Vermont vs. free speech

Despite residing in the most rural of states, many leftist Vermonters suddenly presume to be great experts on the inner-city suffering of black Americans, and have launched a fervent ideological mission — despite COVID and an imploding economy — to implement radical societal change to advance the lives of "people of color."  In doing so, Vermont's government has become chief arbiter, and it refuses to permit any voices of dissent — defacing a BLM sign, or calling BLM racist, is regarded as hate speech

The capital city commissioned the painting of a Black Lives Matter mural in front of the State House but denied a request to paint "Liberty and Justice for All" for Independence Day.  Vermont governor Phil Scott advised the Agency of Transportation to leave BLM graffiti undisturbed but to remove any opposing messaging.  One school board recently announced that gay pride and BLM flags will be displayed when schools reopen, refusing to even consider a petition in opposition signed by more than 500 residents.  One school principal was fired for opining that white people should not be labeled racist simply for refusing to endorse BLM.

Schools, hospitals, and businesses are jumping on board with this government-endorsed campaign to rid Vermont of its supposed racism.  In fact, attempts to defend Vermont's history as pro-abolitionist, or to object that it is the best state in the nation for racial comity, are dismissed with condemnation as "denying systemic racism."  Yet Vermont has the narrowest income gap between blacks and whites and is the only state where blacks hold graduate degrees at higher rates than whites.

In the name of suppressing hate speech, Vermont is actively dismantling free speech — which is the strategy of critical race theory and the far left.  Stunningly, it is shamelessly using the levers of government authority and power to do so, as if the United States Constitution had never been written.  Anyone who questions BLM is immediately declared racist.

Following the Charlottesville violence, Phil Scott squared off with President Trump and declared that "we must not allow hate speech" — apparently unaware that the speech he was decrying has been specifically and repeatedly shielded from government restraint by the United States Supreme Court.  There have been two egregious examples of stifling protected speech at Vermont's prestigious Middlebury campus, yet the governor has never condemned those incidents — even when a professor was physically attacked and injured.  Apparently, physically assaulting people is protected here, by our governor, because free speech rights have been turned upside-down.

This imbalance is not restricted to BLM.  Climate protesters in Vermont have blocked trafficstopped a parade (with cows left in the hot sun), shut down the governor's "State of the State" speech at the Vermont State House, and otherwise been permitted free reign to disrupt and intimidate — with almost zero condemnation, and certainly no criminal charges.  When government and the media no longer uphold the Constitution, the sociopolitical contract that has bound Americans together for 250 years begins to unravel, and the Rule of Law crumbles into anarchy and barbarism.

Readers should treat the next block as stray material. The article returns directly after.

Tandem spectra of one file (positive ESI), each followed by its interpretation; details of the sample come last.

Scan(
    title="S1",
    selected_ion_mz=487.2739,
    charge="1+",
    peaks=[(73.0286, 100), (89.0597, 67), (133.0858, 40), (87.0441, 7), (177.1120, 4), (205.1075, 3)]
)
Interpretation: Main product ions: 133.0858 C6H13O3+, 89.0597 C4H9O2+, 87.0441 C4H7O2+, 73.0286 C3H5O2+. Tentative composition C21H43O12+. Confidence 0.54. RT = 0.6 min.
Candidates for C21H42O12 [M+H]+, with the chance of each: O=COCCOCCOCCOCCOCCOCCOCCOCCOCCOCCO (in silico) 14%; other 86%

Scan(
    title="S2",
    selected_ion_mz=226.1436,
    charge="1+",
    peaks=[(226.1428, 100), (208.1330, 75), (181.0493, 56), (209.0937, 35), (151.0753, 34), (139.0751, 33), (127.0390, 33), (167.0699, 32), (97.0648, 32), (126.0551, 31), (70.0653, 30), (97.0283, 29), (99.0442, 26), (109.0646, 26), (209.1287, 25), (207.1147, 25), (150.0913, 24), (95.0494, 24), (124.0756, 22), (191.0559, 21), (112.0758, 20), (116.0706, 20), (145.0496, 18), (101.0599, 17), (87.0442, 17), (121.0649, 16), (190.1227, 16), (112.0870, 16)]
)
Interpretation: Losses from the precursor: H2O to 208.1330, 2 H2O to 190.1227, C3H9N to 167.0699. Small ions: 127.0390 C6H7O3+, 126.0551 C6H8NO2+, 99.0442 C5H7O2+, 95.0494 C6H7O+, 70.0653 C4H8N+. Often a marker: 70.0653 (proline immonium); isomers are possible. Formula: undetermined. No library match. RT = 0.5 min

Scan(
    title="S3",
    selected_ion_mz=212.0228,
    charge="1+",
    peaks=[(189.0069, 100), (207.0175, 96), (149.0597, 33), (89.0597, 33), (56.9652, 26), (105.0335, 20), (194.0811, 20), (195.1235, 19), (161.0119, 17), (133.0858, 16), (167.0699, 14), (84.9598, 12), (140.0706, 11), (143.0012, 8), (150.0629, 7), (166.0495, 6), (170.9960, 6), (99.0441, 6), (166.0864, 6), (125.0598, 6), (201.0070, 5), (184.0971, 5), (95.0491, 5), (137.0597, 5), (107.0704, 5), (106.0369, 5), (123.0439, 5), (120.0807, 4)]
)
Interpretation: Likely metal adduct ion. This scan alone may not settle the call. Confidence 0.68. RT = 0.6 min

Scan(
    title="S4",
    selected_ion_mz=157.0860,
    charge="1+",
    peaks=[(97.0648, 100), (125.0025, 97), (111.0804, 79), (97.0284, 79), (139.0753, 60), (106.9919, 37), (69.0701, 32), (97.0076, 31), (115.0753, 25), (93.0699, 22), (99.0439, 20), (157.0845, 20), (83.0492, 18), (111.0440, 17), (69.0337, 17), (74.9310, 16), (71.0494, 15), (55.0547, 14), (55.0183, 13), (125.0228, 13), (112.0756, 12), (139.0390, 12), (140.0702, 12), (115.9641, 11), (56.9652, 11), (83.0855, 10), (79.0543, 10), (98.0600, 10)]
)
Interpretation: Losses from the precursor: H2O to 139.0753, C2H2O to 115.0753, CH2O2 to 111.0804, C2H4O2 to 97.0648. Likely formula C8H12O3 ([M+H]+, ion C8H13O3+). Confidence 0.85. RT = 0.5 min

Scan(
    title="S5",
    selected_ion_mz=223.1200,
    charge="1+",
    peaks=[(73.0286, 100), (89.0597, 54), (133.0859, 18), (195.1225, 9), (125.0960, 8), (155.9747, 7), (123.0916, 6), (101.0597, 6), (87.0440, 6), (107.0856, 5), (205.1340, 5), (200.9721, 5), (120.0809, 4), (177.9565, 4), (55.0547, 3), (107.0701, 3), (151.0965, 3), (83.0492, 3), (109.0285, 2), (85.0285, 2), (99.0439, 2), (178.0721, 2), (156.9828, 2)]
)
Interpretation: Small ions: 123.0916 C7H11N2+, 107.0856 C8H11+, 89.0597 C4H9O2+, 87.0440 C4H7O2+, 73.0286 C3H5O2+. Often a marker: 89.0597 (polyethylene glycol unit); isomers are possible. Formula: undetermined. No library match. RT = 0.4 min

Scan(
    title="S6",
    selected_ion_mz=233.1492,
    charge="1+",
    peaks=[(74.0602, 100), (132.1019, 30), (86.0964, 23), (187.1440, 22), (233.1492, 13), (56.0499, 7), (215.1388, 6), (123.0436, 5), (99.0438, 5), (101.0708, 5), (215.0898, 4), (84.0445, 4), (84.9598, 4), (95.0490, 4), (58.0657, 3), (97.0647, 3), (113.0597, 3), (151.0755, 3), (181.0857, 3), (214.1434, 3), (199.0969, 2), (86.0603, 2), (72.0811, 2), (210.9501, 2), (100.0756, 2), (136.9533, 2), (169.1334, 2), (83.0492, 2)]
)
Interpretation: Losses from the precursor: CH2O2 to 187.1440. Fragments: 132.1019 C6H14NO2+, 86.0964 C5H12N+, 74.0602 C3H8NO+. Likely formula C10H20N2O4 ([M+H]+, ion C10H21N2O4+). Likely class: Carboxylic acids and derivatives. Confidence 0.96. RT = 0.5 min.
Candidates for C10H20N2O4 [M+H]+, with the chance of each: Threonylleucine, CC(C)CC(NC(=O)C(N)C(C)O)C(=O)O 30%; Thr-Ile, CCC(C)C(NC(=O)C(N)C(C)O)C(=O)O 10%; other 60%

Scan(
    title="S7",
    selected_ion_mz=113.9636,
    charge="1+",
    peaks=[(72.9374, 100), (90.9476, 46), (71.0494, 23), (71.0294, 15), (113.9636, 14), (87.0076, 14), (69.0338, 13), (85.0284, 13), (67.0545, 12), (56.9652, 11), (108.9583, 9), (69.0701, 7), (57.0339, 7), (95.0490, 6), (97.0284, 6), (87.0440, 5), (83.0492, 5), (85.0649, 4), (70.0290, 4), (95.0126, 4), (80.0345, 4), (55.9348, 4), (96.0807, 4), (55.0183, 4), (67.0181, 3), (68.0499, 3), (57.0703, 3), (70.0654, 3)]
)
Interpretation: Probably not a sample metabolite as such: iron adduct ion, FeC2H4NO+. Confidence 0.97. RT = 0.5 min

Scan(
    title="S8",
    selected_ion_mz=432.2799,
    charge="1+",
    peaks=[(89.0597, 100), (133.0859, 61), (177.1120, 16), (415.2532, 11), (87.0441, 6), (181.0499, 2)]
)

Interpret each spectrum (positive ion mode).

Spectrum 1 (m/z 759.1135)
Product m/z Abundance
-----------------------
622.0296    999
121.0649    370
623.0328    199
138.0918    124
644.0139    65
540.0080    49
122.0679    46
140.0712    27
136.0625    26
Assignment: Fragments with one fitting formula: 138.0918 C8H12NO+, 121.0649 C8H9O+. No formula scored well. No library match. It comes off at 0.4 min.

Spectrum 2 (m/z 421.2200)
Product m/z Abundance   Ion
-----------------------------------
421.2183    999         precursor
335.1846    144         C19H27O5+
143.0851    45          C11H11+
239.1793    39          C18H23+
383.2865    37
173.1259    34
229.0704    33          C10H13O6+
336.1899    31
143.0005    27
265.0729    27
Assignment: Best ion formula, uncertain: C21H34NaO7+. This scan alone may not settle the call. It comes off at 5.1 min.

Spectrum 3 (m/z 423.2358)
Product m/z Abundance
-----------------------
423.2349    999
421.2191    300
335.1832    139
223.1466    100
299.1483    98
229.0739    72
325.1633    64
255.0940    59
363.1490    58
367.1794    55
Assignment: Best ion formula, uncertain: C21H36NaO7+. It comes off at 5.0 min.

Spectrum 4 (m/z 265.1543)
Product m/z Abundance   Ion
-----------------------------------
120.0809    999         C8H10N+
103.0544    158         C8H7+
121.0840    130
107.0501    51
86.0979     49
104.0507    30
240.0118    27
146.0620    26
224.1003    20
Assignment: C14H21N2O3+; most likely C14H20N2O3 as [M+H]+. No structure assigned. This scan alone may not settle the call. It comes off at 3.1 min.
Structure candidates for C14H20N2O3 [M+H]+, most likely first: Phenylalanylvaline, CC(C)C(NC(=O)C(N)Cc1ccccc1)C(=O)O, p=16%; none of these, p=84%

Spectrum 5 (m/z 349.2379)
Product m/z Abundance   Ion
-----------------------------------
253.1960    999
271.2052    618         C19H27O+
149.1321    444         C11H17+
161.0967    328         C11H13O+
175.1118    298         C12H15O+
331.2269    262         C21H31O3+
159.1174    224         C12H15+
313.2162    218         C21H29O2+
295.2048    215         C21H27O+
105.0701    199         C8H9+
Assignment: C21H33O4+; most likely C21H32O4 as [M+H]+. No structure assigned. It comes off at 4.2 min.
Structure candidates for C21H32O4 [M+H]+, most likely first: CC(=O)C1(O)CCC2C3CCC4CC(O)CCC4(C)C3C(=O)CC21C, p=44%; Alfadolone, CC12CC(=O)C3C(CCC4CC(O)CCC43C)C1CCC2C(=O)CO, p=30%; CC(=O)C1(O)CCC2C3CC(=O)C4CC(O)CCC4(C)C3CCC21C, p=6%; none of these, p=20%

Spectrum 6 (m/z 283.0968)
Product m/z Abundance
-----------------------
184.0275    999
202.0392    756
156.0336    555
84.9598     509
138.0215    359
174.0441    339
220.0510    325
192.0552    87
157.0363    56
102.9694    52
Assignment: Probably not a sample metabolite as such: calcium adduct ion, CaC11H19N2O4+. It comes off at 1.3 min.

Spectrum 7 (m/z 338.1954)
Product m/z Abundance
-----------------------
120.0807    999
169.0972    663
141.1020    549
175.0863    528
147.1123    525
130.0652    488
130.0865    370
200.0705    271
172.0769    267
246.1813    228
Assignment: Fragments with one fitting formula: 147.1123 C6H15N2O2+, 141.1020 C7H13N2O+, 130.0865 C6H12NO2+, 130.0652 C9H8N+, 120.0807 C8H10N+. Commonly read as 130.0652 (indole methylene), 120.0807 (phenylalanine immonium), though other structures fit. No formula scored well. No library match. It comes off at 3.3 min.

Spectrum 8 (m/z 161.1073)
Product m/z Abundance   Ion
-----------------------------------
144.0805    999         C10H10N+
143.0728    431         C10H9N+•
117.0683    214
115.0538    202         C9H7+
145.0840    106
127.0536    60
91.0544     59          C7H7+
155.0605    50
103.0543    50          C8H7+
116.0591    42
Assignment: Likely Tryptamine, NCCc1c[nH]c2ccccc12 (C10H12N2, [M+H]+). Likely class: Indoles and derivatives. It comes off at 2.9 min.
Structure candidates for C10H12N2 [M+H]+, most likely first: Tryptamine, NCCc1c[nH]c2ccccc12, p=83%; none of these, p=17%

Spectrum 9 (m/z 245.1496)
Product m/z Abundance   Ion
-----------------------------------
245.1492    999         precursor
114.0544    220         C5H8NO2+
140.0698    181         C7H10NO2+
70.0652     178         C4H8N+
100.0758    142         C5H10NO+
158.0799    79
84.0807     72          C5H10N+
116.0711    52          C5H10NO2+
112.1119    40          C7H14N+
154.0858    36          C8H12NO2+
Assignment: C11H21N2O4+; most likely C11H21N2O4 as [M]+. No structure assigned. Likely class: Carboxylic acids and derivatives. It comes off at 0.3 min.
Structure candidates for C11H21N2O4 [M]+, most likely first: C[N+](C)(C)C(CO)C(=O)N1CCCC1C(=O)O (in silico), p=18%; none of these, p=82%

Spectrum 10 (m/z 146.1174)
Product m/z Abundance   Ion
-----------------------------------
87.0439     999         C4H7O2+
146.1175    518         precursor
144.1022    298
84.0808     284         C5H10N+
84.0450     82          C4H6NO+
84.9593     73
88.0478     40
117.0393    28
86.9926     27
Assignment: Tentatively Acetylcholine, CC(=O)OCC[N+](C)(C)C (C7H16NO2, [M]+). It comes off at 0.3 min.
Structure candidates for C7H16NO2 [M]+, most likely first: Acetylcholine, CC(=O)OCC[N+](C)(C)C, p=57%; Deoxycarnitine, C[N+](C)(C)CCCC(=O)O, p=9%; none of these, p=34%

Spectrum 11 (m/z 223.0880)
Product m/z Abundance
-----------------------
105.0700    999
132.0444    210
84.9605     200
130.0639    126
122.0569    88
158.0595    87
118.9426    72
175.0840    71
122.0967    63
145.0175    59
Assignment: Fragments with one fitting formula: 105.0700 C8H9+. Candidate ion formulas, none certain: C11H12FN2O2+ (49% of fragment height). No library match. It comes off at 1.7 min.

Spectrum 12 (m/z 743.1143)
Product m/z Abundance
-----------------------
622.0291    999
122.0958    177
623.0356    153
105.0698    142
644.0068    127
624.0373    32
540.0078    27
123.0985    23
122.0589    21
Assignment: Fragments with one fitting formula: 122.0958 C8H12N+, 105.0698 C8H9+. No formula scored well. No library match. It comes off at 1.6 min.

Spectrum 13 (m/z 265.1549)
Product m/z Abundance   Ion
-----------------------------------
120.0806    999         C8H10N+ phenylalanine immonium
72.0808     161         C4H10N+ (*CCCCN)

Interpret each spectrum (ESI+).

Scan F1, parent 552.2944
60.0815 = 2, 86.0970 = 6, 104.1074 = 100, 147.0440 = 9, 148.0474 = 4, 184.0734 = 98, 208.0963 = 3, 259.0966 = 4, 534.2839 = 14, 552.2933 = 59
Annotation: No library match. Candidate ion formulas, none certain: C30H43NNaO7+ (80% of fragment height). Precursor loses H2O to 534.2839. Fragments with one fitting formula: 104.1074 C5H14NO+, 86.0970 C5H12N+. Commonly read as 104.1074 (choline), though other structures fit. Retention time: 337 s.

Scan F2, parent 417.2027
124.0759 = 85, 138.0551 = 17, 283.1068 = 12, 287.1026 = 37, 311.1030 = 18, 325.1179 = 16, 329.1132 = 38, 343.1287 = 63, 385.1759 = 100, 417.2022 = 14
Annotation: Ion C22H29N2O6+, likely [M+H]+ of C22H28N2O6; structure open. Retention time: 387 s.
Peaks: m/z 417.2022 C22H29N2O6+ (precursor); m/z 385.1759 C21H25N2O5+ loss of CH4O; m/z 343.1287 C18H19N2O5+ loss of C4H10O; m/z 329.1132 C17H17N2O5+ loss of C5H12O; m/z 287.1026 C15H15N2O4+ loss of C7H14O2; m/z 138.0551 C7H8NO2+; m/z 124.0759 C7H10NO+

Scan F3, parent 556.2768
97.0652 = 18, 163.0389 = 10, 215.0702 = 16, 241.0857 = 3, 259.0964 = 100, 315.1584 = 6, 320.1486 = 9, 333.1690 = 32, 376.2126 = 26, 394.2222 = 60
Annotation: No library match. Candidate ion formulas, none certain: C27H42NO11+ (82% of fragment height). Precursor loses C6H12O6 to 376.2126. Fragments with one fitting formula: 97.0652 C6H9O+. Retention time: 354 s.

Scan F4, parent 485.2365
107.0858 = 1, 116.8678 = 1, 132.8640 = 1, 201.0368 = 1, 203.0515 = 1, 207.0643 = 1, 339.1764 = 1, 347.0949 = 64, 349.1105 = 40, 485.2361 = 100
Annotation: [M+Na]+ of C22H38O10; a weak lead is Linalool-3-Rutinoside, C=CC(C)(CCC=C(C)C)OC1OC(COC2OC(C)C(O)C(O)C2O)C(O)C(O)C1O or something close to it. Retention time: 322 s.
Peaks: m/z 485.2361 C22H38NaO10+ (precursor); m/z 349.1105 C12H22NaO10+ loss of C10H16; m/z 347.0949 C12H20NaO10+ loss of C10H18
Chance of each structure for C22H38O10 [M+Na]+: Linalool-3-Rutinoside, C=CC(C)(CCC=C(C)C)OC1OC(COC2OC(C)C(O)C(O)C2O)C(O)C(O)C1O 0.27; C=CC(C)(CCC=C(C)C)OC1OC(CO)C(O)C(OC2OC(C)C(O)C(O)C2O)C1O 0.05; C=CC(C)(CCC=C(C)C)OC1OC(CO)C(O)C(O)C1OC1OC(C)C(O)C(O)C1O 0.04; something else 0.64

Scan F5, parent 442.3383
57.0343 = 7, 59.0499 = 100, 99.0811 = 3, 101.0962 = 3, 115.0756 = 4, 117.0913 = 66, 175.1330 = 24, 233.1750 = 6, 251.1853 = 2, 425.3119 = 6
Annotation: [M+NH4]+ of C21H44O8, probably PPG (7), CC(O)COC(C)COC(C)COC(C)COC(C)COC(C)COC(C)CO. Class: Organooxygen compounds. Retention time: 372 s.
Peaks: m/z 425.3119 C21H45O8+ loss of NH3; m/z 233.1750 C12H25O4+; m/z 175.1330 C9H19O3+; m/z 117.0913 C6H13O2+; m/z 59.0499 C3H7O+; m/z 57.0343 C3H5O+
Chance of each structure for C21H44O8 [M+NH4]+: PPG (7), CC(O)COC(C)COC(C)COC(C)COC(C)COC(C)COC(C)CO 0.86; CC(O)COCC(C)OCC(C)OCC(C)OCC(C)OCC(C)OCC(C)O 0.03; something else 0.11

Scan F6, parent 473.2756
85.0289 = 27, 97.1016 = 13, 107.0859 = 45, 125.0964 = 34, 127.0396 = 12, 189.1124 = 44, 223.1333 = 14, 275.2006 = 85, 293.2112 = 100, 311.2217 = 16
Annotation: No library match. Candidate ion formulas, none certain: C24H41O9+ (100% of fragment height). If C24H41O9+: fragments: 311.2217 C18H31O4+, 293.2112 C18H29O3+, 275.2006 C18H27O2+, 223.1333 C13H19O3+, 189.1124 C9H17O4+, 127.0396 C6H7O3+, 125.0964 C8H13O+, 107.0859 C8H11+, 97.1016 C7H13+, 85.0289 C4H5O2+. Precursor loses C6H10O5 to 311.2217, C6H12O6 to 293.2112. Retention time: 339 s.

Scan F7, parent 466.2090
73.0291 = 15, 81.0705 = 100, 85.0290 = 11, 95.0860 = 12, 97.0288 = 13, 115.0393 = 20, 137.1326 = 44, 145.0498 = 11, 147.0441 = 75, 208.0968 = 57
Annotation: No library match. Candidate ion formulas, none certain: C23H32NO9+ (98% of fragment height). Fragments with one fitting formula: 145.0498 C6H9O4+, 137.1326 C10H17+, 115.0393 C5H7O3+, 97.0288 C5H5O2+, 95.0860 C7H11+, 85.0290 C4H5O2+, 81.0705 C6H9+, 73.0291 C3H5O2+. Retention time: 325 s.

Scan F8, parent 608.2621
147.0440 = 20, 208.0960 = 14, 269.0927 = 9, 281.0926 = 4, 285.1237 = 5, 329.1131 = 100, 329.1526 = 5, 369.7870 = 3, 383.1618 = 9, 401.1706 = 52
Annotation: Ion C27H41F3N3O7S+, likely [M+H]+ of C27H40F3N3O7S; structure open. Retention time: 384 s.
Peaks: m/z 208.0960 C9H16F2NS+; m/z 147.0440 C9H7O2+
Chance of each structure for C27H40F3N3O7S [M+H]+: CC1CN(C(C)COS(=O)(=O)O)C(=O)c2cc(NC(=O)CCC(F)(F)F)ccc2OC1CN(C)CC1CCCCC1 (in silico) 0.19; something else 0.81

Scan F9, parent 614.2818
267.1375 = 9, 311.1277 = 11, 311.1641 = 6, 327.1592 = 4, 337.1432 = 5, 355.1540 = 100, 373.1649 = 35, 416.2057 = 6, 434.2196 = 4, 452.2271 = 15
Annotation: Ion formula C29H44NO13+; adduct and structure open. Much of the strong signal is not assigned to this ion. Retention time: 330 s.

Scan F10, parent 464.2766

That decline was evidenced July 25 — again at the Vermont State House — when concerned citizens organized a rally to support law enforcement and first responders but were overwhelmed by larger numbers of screaming, physically threatening protesters, and the event was shut down — with zero police protection provided for organizers, who held a legal permit.  Vermont's liberal media tarnished itself by disgracefully misreporting the event, but social media show what actually transpired.

The criminal actions of corrupt police, as in the George Floyd incident, threaten the Rule of Law.  But it is wrong to blame good police for the actions of the bad, and since law enforcement are restricted from open political activity, it is incumbent upon the citizenry to defend them (as with our military).  Yet the Vermont police — state, local, or capitol — did nothing July 25 to shield those who took risks to stand up for them.

Perhaps if the police will not stand up to defend those peaceful citizens who defend the police, the police should be defunded.  But Vermont's police should not be blamed for this repeated failure to enforce basic constitutional protections, which include not only freedom of speech but freedom of travel, and the right to lawful assembly.  Instead, there are political forces that seemingly favor unlawful violent assemblies.  Why has Vermont's governor not stood up against these clear violations of law?  If the government does not protect these liberties — on public ground, where it has that duty — it has lost the authority to govern.

Vermont is just one of many American jurisdictions reflecting symptoms of a collapsing state, using allegations of hate speech to eviscerate free speech.  If only the violent protesters, and those entrusted to safeguard the Constitution, had the foresight to see where this leads — to their own demise.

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